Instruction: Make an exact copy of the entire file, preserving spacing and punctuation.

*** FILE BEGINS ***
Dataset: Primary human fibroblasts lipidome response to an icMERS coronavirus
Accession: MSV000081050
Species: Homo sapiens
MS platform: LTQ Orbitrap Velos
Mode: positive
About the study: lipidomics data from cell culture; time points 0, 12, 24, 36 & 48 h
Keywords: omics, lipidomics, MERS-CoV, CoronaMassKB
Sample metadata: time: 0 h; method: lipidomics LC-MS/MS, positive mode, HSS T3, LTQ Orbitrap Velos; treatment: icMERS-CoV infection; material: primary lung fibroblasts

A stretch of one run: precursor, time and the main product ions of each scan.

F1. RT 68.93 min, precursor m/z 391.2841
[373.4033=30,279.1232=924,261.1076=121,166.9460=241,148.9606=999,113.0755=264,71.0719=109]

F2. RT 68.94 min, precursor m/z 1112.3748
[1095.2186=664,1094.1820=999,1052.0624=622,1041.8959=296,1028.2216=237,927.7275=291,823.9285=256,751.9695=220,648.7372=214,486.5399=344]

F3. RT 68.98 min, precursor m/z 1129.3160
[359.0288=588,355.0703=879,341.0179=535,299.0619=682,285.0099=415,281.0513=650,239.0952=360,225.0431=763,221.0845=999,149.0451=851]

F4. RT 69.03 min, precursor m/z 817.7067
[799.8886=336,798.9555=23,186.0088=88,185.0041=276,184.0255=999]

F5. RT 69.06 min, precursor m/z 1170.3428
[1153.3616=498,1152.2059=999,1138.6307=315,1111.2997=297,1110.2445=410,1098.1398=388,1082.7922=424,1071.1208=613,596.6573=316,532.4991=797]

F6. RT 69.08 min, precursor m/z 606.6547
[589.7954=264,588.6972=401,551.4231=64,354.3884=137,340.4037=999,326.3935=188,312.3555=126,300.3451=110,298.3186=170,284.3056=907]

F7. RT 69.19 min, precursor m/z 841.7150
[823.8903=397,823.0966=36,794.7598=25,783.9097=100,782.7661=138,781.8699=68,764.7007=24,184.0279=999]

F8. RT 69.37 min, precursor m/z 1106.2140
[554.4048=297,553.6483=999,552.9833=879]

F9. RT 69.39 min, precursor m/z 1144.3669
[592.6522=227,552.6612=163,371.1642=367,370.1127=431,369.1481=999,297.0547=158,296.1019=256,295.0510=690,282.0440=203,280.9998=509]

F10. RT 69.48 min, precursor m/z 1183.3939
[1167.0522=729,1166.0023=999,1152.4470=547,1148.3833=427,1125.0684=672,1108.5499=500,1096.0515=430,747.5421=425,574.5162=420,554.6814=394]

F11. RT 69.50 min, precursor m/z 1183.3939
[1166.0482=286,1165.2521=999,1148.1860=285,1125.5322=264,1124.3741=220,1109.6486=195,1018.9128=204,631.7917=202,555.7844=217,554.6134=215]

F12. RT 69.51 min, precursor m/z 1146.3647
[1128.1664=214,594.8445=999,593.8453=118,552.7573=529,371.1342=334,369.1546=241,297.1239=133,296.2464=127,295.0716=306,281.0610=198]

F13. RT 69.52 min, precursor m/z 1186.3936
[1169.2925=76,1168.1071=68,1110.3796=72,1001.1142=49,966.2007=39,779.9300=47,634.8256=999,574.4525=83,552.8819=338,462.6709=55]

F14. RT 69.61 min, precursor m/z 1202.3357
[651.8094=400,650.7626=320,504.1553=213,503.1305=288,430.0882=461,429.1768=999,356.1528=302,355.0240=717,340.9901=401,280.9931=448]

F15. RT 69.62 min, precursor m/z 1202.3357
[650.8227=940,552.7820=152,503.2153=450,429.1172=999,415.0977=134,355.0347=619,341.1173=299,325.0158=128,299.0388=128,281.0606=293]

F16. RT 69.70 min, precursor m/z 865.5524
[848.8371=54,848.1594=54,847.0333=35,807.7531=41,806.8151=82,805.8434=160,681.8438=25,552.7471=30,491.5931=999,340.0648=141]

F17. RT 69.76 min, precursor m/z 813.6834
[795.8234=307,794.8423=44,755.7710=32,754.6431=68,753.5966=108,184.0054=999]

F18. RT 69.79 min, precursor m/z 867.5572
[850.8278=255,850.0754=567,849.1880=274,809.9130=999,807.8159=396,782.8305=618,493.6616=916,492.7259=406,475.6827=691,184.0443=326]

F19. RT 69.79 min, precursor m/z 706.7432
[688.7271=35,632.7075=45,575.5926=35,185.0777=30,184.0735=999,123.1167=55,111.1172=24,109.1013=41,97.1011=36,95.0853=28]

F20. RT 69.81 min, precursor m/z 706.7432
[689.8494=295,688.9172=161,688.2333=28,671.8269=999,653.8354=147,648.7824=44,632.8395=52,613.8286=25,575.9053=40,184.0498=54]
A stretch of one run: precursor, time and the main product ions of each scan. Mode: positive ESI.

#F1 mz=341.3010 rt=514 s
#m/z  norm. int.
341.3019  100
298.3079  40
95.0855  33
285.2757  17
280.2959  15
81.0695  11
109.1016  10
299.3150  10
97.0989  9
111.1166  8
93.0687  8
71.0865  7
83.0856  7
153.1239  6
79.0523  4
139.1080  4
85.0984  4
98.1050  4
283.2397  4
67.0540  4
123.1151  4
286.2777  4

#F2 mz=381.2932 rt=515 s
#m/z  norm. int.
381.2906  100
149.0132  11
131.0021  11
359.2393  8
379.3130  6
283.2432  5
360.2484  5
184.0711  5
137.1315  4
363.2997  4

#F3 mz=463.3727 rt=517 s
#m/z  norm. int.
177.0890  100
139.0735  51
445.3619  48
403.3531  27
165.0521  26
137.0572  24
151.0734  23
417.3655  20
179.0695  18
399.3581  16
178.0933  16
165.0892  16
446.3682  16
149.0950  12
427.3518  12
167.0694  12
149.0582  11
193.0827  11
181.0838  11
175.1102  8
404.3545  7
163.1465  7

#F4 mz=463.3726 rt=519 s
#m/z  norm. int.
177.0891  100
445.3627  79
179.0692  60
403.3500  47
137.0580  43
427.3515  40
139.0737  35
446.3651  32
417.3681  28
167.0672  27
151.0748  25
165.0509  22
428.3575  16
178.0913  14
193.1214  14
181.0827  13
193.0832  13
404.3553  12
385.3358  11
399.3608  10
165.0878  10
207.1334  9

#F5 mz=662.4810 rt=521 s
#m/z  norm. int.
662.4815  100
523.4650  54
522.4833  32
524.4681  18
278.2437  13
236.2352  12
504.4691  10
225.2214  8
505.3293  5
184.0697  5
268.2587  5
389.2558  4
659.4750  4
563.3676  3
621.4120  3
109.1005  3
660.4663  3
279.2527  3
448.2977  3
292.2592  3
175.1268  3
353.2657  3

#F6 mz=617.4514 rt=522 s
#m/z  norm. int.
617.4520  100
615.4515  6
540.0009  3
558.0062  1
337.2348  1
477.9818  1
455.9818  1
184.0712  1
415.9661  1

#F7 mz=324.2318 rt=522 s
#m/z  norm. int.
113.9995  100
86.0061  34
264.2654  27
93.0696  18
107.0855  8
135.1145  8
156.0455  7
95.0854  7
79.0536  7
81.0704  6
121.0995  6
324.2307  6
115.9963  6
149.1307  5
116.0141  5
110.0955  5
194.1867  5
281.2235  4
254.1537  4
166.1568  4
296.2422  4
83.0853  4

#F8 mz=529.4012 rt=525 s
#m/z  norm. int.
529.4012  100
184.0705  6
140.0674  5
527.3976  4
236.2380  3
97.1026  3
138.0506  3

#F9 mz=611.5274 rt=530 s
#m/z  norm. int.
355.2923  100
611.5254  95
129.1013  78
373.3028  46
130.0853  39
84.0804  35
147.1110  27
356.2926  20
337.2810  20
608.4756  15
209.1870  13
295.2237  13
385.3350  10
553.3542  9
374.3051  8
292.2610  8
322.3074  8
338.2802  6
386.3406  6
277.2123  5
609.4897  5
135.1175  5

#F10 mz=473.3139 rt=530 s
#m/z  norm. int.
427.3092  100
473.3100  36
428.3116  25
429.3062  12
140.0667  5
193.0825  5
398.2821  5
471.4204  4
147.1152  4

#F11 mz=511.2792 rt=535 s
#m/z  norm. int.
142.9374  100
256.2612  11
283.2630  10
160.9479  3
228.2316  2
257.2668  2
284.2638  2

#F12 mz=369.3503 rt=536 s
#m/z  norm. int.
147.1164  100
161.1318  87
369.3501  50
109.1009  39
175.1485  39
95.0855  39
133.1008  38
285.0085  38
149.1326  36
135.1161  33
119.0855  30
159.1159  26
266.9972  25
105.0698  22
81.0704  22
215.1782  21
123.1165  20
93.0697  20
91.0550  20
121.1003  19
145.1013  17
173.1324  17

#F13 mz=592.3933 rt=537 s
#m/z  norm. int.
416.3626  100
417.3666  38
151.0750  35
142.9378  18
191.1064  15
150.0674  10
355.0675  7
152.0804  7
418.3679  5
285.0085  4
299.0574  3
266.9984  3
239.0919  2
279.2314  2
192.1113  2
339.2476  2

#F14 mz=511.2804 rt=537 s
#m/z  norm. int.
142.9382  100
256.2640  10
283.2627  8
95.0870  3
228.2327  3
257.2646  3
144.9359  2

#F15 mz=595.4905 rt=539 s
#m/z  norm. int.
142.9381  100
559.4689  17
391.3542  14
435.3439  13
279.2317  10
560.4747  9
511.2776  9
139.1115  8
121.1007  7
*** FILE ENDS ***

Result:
Dataset: Primary human fibroblasts lipidome response to an icMERS coronavirus
Accession: MSV000081050
Species: Homo sapiens
MS platform: LTQ Orbitrap Velos
Mode: positive
About the study: lipidomics data from cell culture; time points 0, 12, 24, 36 & 48 h
Keywords: omics, lipidomics, MERS-CoV, CoronaMassKB
Sample metadata: time: 0 h; method: lipidomics LC-MS/MS, positive mode, HSS T3, LTQ Orbitrap Velos; treatment: icMERS-CoV infection; material: primary lung fibroblasts

A stretch of one run: precursor, time and the main product ions of each scan.

F1. RT 68.93 min, precursor m/z 391.2841
[373.4033=30,279.1232=924,261.1076=121,166.9460=241,148.9606=999,113.0755=264,71.0719=109]

F2. RT 68.94 min, precursor m/z 1112.3748
[1095.2186=664,1094.1820=999,1052.0624=622,1041.8959=296,1028.2216=237,927.7275=291,823.9285=256,751.9695=220,648.7372=214,486.5399=344]

F3. RT 68.98 min, precursor m/z 1129.3160
[359.0288=588,355.0703=879,341.0179=535,299.0619=682,285.0099=415,281.0513=650,239.0952=360,225.0431=763,221.0845=999,149.0451=851]

F4. RT 69.03 min, precursor m/z 817.7067
[799.8886=336,798.9555=23,186.0088=88,185.0041=276,184.0255=999]

F5. RT 69.06 min, precursor m/z 1170.3428
[1153.3616=498,1152.2059=999,1138.6307=315,1111.2997=297,1110.2445=410,1098.1398=388,1082.7922=424,1071.1208=613,596.6573=316,532.4991=797]

F6. RT 69.08 min, precursor m/z 606.6547
[589.7954=264,588.6972=401,551.4231=64,354.3884=137,340.4037=999,326.3935=188,312.3555=126,300.3451=110,298.3186=170,284.3056=907]

F7. RT 69.19 min, precursor m/z 841.7150
[823.8903=397,823.0966=36,794.7598=25,783.9097=100,782.7661=138,781.8699=68,764.7007=24,184.0279=999]

F8. RT 69.37 min, precursor m/z 1106.2140
[554.4048=297,553.6483=999,552.9833=879]

F9. RT 69.39 min, precursor m/z 1144.3669
[592.6522=227,552.6612=163,371.1642=367,370.1127=431,369.1481=999,297.0547=158,296.1019=256,295.0510=690,282.0440=203,280.9998=509]

F10. RT 69.48 min, precursor m/z 1183.3939
[1167.0522=729,1166.0023=999,1152.4470=547,1148.3833=427,1125.0684=672,1108.5499=500,1096.0515=430,747.5421=425,574.5162=420,554.6814=394]

F11. RT 69.50 min, precursor m/z 1183.3939
[1166.0482=286,1165.2521=999,1148.1860=285,1125.5322=264,1124.3741=220,1109.6486=195,1018.9128=204,631.7917=202,555.7844=217,554.6134=215]

F12. RT 69.51 min, precursor m/z 1146.3647
[1128.1664=214,594.8445=999,593.8453=118,552.7573=529,371.1342=334,369.1546=241,297.1239=133,296.2464=127,295.0716=306,281.0610=198]

F13. RT 69.52 min, precursor m/z 1186.3936
[1169.2925=76,1168.1071=68,1110.3796=72,1001.1142=49,966.2007=39,779.9300=47,634.8256=999,574.4525=83,552.8819=338,462.6709=55]

F14. RT 69.61 min, precursor m/z 1202.3357
[651.8094=400,650.7626=320,504.1553=213,503.1305=288,430.0882=461,429.1768=999,356.1528=302,355.0240=717,340.9901=401,280.9931=448]

F15. RT 69.62 min, precursor m/z 1202.3357
[650.8227=940,552.7820=152,503.2153=450,429.1172=999,415.0977=134,355.0347=619,341.1173=299,325.0158=128,299.0388=128,281.0606=293]

F16. RT 69.70 min, precursor m/z 865.5524
[848.8371=54,848.1594=54,847.0333=35,807.7531=41,806.8151=82,805.8434=160,681.8438=25,552.7471=30,491.5931=999,340.0648=141]

F17. RT 69.76 min, precursor m/z 813.6834
[795.8234=307,794.8423=44,755.7710=32,754.6431=68,753.5966=108,184.0054=999]

F18. RT 69.79 min, precursor m/z 867.5572
[850.8278=255,850.0754=567,849.1880=274,809.9130=999,807.8159=396,782.8305=618,493.6616=916,492.7259=406,475.6827=691,184.0443=326]

F19. RT 69.79 min, precursor m/z 706.7432
[688.7271=35,632.7075=45,575.5926=35,185.0777=30,184.0735=999,123.1167=55,111.1172=24,109.1013=41,97.1011=36,95.0853=28]

F20. RT 69.81 min, precursor m/z 706.7432
[689.8494=295,688.9172=161,688.2333=28,671.8269=999,653.8354=147,648.7824=44,632.8395=52,613.8286=25,575.9053=40,184.0498=54]
A stretch of one run: precursor, time and the main product ions of each scan. Mode: positive ESI.

#F1 mz=341.3010 rt=514 s
#m/z  norm. int.
341.3019  100
298.3079  40
95.0855  33
285.2757  17
280.2959  15
81.0695  11
109.1016  10
299.3150  10
97.0989  9
111.1166  8
93.0687  8
71.0865  7
83.0856  7
153.1239  6
79.0523  4
139.1080  4
85.0984  4
98.1050  4
283.2397  4
67.0540  4
123.1151  4
286.2777  4

#F2 mz=381.2932 rt=515 s
#m/z  norm. int.
381.2906  100
149.0132  11
131.0021  11
359.2393  8
379.3130  6
283.2432  5
360.2484  5
184.0711  5
137.1315  4
363.2997  4

#F3 mz=463.3727 rt=517 s
#m/z  norm. int.
177.0890  100
139.0735  51
445.3619  48
403.3531  27
165.0521  26
137.0572  24
151.0734  23
417.3655  20
179.0695  18
399.3581  16
178.0933  16
165.0892  16
446.3682  16
149.0950  12
427.3518  12
167.0694  12
149.0582  11
193.0827  11
181.0838  11
175.1102  8
404.3545  7
163.1465  7

#F4 mz=463.3726 rt=519 s
#m/z  norm. int.
177.0891  100
445.3627  79
179.0692  60
403.3500  47
137.0580  43
427.3515  40
139.0737  35
446.3651  32
417.3681  28
167.0672  27
151.0748  25
165.0509  22
428.3575  16
178.0913  14
193.1214  14
181.0827  13
193.0832  13
404.3553  12
385.3358  11
399.3608  10
165.0878  10
207.1334  9

#F5 mz=662.4810 rt=521 s
#m/z  norm. int.
662.4815  100
523.4650  54
522.4833  32
524.4681  18
278.2437  13
236.2352  12
504.4691  10
225.2214  8
505.3293  5
184.0697  5
268.2587  5
389.2558  4
659.4750  4
563.3676  3
621.4120  3
109.1005  3
660.4663  3
279.2527  3
448.2977  3
292.2592  3
175.1268  3
353.2657  3

#F6 mz=617.4514 rt=522 s
#m/z  norm. int.
617.4520  100
615.4515  6
540.0009  3
558.0062  1
337.2348  1
477.9818  1
455.9818  1
184.0712  1
415.9661  1

#F7 mz=324.2318 rt=522 s
#m/z  norm. int.
113.9995  100
86.0061  34
264.2654  27
93.0696  18
107.0855  8
135.1145  8
156.0455  7
95.0854  7
79.0536  7
81.0704  6
121.0995  6
324.2307  6
115.9963  6
149.1307  5
116.0141  5
110.0955  5
194.1867  5
281.2235  4
254.1537  4
166.1568  4
296.2422  4
83.0853  4

#F8 mz=529.4012 rt=525 s
#m/z  norm. int.
529.4012  100
184.0705  6
140.0674  5
527.3976  4
236.2380  3
97.1026  3
138.0506  3

#F9 mz=611.5274 rt=530 s
#m/z  norm. int.
355.2923  100
611.5254  95
129.1013  78
373.3028  46
130.0853  39
84.0804  35
147.1110  27
356.2926  20
337.2810  20
608.4756  15
209.1870  13
295.2237  13
385.3350  10
553.3542  9
374.3051  8
292.2610  8
322.3074  8
338.2802  6
386.3406  6
277.2123  5
609.4897  5
135.1175  5

#F10 mz=473.3139 rt=530 s
#m/z  norm. int.
427.3092  100
473.3100  36
428.3116  25
429.3062  12
140.0667  5
193.0825  5
398.2821  5
471.4204  4
147.1152  4

#F11 mz=511.2792 rt=535 s
#m/z  norm. int.
142.9374  100
256.2612  11
283.2630  10
160.9479  3
228.2316  2
257.2668  2
284.2638  2

#F12 mz=369.3503 rt=536 s
#m/z  norm. int.
147.1164  100
161.1318  87
369.3501  50
109.1009  39
175.1485  39
95.0855  39
133.1008  38
285.0085  38
149.1326  36
135.1161  33
119.0855  30
159.1159  26
266.9972  25
105.0698  22
81.0704  22
215.1782  21
123.1165  20
93.0697  20
91.0550  20
121.1003  19
145.1013  17
173.1324  17

#F13 mz=592.3933 rt=537 s
#m/z  norm. int.
416.3626  100
417.3666  38
151.0750  35
142.9378  18
191.1064  15
150.0674  10
355.0675  7
152.0804  7
418.3679  5
285.0085  4
299.0574  3
266.9984  3
239.0919  2
279.2314  2
192.1113  2
339.2476  2

#F14 mz=511.2804 rt=537 s
#m/z  norm. int.
142.9382  100
256.2640  10
283.2627  8
95.0870  3
228.2327  3
257.2646  3
144.9359  2

#F15 mz=595.4905 rt=539 s
#m/z  norm. int.
142.9381  100
559.4689  17
391.3542  14
435.3439  13
279.2317  10
560.4747  9
511.2776  9
139.1115  8
121.1007  7